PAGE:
In the midst of the chaos, Sean Duffy, a young, witty, Catholic detective in the almost entirely Protestant Royal Ulster Constabulary, is trying to track down a serial killer who is targeting gay men. As a Catholic policeman, Duffy is suspected by both sides and there are layers of complications. For one thing, homosexuality is illegal in Northern Ireland in 1981. Then he discovers that one of the victims was involved in the IRA, but was last seen discussing business with someone from the Protestant UVF (Ulster Volunteer Force). Fast-paced, evocative, and brutal, this book is a brilliant depiction of Belfast at the height of the Troubles and a cop caught in the cross fire.

My Thoughts:
The story was very close to my heart as my grandparents left Northern Ireland with my 3 year old mother and her 5 year old sister in 1926. They decided that the The Troubles were not a time that they wanted to raise a family in and my grandfather was Scottish and that was another story.

The time is 1981. It was a time when the technology that we rely so much on today was in it's infancy and the police for the most part, had to rely on what we now nostalgically refer to as "good old fashion detective work". DNA analysis was just coming on the forefront in criminal investigation, Enter Detective Sean Duffy...a really likable, imaginative character. If you were to take the best of John Thaw's Inspector Morse , Ian Rankin's John Rebus and add a bit of Peter James's Roy Grace stir well with some unexpected humor...you'll begin to see what this man is all about. I can not recommend this book highly enough. I only hope the next two in the trilogy are as intriguing as this one. ( )
  Carol420 | Nov 18, 2016 |
What's most impressive about Adrian Mckinty's novel (the first in a series of crime novels featuring detective Sean Duffy) is the early 1980s Belfast setting. All the historical elements are there, most prominently the death of Bobby Sands and the other hunger strikers, but also background events such as the Yorkshire Ripper murders in England.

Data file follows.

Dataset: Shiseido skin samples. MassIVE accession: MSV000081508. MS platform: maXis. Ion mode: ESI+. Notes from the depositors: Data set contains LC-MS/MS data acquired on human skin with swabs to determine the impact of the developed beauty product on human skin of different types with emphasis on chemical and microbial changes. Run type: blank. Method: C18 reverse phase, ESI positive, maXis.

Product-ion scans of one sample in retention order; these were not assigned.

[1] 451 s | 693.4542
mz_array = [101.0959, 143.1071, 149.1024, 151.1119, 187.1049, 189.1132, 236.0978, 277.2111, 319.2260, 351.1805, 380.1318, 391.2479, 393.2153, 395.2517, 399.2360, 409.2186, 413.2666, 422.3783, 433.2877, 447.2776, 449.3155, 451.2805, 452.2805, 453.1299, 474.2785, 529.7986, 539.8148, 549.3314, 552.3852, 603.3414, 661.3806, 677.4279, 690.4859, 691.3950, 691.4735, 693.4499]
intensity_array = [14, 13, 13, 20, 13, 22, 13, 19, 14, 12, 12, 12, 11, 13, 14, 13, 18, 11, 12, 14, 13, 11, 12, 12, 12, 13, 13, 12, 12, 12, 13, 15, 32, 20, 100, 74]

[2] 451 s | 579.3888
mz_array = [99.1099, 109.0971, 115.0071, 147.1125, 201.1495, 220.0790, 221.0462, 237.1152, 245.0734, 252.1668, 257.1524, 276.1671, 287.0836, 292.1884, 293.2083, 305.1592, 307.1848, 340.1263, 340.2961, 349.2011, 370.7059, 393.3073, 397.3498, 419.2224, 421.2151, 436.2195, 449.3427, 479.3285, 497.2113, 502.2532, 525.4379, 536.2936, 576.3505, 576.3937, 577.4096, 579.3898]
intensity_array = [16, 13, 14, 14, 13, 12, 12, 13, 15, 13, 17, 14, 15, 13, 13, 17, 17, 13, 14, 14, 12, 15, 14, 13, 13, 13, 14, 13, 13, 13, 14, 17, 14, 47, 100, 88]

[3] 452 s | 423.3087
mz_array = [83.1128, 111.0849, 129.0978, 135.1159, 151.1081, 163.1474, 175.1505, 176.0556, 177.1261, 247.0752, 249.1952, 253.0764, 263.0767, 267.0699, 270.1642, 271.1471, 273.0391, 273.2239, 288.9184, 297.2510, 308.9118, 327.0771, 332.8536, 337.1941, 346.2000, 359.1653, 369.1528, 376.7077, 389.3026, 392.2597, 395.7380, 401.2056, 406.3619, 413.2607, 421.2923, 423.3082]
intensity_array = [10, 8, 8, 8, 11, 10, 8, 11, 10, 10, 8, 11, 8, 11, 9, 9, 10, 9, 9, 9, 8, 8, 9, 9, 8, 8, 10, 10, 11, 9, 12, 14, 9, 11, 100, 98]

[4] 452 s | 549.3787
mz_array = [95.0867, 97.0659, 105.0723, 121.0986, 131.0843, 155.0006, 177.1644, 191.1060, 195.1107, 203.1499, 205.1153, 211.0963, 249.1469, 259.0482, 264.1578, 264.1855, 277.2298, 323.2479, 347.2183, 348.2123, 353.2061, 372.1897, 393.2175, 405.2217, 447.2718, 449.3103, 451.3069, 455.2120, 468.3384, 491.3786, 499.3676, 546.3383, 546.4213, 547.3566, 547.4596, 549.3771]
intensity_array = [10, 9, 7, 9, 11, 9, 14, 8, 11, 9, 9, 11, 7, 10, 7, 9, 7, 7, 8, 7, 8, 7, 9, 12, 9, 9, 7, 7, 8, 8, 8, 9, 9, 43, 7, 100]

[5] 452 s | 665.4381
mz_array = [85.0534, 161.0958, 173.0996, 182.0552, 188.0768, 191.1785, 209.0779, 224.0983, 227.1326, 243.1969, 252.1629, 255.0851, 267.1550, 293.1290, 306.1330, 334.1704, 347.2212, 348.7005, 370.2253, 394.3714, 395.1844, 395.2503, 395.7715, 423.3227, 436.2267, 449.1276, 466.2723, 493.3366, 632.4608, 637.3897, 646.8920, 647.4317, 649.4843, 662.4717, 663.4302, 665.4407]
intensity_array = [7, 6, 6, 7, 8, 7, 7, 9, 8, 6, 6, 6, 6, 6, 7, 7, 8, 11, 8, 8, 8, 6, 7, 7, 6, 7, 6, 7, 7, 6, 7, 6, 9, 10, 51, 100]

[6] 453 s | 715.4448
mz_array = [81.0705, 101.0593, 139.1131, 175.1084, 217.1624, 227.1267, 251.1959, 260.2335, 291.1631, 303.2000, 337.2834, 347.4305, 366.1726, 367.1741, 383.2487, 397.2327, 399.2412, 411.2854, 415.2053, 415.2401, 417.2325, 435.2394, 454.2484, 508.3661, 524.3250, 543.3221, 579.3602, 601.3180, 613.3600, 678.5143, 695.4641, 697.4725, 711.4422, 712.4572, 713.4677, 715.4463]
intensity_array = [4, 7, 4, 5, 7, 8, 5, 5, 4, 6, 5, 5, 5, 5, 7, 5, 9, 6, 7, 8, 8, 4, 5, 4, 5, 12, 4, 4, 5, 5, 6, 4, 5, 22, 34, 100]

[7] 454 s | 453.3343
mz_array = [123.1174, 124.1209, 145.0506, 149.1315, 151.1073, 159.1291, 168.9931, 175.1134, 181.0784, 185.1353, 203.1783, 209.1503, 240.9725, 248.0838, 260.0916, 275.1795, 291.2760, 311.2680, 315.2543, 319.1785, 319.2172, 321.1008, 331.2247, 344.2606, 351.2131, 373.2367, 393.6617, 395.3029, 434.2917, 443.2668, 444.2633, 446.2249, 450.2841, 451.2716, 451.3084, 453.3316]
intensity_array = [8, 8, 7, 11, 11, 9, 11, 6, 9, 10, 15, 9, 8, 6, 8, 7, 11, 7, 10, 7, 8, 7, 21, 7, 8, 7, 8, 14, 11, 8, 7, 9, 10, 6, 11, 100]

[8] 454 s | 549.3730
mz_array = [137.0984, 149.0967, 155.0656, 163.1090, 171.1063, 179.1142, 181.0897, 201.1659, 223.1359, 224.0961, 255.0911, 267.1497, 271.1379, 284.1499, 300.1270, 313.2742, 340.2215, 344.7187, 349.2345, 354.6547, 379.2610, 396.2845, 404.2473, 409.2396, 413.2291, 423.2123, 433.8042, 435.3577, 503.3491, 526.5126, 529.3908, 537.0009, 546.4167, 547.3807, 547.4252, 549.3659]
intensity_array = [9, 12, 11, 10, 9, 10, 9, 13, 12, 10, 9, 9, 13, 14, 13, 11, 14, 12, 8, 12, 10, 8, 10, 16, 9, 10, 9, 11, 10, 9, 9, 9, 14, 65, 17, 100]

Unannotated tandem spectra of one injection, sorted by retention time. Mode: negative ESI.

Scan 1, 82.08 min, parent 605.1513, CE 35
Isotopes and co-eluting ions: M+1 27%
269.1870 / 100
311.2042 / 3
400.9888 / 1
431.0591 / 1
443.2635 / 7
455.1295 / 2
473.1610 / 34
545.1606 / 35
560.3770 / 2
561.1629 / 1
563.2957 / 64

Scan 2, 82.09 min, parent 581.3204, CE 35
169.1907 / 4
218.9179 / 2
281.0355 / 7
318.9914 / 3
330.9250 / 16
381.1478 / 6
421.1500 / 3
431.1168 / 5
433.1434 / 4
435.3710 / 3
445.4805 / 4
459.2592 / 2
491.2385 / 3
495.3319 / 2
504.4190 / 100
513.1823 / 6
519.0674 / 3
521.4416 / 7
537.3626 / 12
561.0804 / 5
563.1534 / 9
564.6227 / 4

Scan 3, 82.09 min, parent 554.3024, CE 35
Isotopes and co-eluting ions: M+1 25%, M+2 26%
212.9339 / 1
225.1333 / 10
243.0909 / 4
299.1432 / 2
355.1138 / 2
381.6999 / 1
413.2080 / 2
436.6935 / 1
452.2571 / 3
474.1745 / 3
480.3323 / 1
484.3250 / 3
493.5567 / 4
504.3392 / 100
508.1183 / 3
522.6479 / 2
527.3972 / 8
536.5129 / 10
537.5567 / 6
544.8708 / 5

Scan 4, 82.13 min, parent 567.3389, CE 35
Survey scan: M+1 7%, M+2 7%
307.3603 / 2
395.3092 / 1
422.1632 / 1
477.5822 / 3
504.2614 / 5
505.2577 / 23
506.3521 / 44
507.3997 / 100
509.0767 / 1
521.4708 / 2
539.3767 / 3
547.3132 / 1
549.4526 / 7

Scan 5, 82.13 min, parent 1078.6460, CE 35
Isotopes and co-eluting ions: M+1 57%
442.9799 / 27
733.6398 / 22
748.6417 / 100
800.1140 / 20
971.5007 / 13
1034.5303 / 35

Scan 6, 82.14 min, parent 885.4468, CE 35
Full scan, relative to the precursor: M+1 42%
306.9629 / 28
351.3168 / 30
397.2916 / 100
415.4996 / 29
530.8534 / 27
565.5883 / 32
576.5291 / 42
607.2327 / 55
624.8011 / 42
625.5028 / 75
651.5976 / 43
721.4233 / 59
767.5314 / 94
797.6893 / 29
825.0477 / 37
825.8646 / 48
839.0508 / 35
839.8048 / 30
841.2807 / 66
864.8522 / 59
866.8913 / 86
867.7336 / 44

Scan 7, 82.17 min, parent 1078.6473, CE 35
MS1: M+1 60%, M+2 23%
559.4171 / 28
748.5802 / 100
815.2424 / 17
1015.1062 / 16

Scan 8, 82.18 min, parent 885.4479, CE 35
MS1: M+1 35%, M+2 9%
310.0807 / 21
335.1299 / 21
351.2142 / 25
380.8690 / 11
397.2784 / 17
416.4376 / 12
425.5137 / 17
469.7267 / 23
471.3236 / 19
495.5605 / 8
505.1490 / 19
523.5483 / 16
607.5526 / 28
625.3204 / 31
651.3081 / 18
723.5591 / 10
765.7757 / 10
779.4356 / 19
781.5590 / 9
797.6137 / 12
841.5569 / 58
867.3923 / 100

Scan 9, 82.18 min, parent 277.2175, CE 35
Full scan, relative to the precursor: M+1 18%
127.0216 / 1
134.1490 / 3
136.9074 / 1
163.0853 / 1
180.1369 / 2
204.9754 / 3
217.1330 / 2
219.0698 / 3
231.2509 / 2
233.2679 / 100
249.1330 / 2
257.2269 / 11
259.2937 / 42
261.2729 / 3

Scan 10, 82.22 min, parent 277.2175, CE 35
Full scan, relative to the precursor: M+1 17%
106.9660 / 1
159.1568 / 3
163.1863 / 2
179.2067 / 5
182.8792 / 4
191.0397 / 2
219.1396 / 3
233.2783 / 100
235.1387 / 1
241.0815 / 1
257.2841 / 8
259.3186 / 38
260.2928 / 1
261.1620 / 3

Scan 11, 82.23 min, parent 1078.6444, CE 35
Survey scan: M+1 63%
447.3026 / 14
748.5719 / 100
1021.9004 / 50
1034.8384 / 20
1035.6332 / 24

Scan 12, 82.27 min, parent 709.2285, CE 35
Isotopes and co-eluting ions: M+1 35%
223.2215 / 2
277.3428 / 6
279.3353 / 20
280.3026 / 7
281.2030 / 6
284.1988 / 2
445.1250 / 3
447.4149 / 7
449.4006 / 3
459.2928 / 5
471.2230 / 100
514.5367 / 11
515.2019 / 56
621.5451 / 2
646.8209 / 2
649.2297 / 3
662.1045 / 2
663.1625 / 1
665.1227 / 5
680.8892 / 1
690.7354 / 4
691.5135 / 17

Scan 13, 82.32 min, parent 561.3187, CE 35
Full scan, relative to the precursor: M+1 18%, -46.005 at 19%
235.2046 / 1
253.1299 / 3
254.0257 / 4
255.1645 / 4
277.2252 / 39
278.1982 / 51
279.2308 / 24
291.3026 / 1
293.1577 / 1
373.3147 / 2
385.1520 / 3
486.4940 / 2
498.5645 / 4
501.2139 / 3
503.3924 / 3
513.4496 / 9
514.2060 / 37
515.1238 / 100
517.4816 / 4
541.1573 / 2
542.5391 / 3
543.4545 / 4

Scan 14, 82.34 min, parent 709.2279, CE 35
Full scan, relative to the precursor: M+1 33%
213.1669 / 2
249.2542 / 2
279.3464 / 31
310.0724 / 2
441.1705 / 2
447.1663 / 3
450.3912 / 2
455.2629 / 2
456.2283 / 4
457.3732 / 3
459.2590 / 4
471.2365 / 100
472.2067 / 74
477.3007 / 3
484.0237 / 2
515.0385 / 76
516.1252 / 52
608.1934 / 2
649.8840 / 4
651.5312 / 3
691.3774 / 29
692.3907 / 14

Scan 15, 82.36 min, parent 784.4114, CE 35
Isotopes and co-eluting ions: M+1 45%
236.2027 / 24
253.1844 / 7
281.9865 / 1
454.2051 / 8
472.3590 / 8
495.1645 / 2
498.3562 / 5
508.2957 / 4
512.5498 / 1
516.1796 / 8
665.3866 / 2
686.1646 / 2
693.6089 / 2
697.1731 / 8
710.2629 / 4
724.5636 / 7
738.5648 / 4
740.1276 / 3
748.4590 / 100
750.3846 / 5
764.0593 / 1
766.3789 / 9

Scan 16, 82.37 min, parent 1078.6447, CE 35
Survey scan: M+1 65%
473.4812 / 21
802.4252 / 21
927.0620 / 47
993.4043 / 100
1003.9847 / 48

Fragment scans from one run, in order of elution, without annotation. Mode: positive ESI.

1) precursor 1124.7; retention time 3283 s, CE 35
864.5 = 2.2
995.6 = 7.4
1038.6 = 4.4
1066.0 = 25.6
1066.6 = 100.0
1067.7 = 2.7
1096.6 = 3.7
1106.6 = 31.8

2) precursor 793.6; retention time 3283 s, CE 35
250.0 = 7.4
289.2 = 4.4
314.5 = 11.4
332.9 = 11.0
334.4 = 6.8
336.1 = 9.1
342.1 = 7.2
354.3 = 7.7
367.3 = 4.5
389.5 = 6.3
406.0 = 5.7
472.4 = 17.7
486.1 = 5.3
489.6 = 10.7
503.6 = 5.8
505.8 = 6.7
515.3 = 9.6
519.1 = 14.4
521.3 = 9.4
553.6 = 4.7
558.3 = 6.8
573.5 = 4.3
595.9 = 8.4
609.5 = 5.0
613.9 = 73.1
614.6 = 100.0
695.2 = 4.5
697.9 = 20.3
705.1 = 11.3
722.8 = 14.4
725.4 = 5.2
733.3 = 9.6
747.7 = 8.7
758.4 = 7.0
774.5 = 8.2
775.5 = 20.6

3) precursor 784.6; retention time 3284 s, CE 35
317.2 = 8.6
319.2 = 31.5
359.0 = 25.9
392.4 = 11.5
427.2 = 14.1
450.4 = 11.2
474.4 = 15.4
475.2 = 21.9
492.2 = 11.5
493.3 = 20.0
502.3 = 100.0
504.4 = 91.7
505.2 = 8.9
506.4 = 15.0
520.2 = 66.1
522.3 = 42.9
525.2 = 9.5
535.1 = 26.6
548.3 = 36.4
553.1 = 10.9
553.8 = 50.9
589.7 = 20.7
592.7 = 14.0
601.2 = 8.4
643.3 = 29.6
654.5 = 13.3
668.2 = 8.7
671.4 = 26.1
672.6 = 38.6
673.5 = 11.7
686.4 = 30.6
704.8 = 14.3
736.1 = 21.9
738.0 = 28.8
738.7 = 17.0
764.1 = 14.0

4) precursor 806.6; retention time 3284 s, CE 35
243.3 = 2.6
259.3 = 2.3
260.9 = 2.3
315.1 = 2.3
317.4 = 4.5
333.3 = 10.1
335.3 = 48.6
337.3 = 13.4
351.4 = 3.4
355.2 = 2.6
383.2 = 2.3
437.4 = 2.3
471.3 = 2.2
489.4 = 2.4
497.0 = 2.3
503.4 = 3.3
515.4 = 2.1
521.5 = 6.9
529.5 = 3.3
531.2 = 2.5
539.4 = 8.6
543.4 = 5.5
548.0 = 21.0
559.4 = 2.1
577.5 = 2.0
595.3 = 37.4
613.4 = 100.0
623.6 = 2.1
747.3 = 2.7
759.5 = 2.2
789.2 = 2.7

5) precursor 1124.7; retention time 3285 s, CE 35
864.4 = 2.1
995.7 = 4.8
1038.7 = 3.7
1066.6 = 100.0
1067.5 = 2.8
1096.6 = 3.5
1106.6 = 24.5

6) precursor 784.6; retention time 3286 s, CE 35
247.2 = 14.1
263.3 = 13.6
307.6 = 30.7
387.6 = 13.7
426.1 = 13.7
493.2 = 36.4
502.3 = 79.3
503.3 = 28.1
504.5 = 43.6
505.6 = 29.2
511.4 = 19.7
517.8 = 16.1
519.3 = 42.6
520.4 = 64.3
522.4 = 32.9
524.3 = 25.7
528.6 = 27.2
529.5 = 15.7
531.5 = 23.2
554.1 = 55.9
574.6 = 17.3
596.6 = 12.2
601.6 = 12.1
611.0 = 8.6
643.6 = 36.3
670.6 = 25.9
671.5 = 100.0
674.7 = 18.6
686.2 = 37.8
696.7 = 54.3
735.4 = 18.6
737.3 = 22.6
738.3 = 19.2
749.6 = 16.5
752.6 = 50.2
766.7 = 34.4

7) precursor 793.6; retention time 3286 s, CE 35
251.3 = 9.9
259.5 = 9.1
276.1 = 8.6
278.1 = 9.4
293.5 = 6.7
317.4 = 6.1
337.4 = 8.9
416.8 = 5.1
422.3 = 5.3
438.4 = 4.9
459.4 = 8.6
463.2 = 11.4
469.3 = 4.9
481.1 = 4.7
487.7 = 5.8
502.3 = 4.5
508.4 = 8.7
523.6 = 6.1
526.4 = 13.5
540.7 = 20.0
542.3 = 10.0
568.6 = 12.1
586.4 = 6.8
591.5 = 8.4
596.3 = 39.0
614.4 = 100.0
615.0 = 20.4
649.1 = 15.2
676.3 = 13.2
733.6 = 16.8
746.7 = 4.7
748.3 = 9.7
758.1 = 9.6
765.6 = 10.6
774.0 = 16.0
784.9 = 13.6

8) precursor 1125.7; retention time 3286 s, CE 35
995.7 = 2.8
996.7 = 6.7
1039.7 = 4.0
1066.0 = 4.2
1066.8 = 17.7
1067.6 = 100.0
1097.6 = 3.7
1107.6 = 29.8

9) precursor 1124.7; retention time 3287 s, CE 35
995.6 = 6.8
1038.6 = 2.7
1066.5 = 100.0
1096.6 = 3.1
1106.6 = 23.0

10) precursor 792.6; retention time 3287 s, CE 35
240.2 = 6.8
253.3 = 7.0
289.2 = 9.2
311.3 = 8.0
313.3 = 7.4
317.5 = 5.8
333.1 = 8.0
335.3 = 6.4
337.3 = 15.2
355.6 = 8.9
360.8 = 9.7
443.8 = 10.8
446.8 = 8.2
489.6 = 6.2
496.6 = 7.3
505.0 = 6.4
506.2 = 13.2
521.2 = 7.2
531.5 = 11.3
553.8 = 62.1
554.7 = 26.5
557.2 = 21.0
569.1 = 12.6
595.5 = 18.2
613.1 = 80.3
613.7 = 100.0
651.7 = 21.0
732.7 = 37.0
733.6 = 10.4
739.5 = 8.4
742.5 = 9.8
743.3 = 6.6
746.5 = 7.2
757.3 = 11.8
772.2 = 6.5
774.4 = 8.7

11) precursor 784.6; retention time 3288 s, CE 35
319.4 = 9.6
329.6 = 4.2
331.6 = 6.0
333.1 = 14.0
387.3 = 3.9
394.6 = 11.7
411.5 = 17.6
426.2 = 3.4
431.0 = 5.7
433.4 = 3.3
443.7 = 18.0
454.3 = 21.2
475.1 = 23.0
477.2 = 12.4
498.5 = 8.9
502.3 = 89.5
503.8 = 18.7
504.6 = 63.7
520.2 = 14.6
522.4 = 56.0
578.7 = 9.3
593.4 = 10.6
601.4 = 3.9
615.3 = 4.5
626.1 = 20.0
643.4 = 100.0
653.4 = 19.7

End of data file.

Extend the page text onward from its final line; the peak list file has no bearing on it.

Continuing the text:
The dismal, violent, fearful streets of the city are skilfully evoked and Sean Duffy himself is perfectly positioned in the centre of it all as a catholic living in a protestant street, viewed with suspicion by both his neighbours and his own catholic community who consider him a traitor working for the largely protestant police force.
However, the problem I had with the novel is that I couldn't relate to the c haracter of Sean Duffy. I prefer my police heroes to be conflicted, messed up men or women (e.g. Ian Rankin's Rebus or Saga Noren in 'The Bridge'). Duffy is ultra tough, brave and foolhardy - an action man as adept with a machine gun as he is with his fists. He also seems indestructible. On top of this, he's an educated, well read intellectual with a comprehensive knowledge of music (rock and classical). Plus, he has a beautiful pathologist girlfriend and he drives a BMW (really?).
Having said all that, the story rattles along and is gripping in places, although it became overcomplicated with too many twists near the end, including a strange trip to Italy. Maybe the lter books in the series are better. ( )
1 vote stephengoldenberg | Apr 6, 2016 |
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It is rumoured that after concluding his song about
the war in Ilium, Homer sang next of the war
between frogs and rats.
              -Jorge Luis Borges, "The Immortal," 1949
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The riot had taken on a beauty of its own now.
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In a 1981 Northern Ireland rife with sectarian violence, Catholic detective Sean Duffy investigates a serial killer who is targeting gay men--a series of murders that may have political implications as well.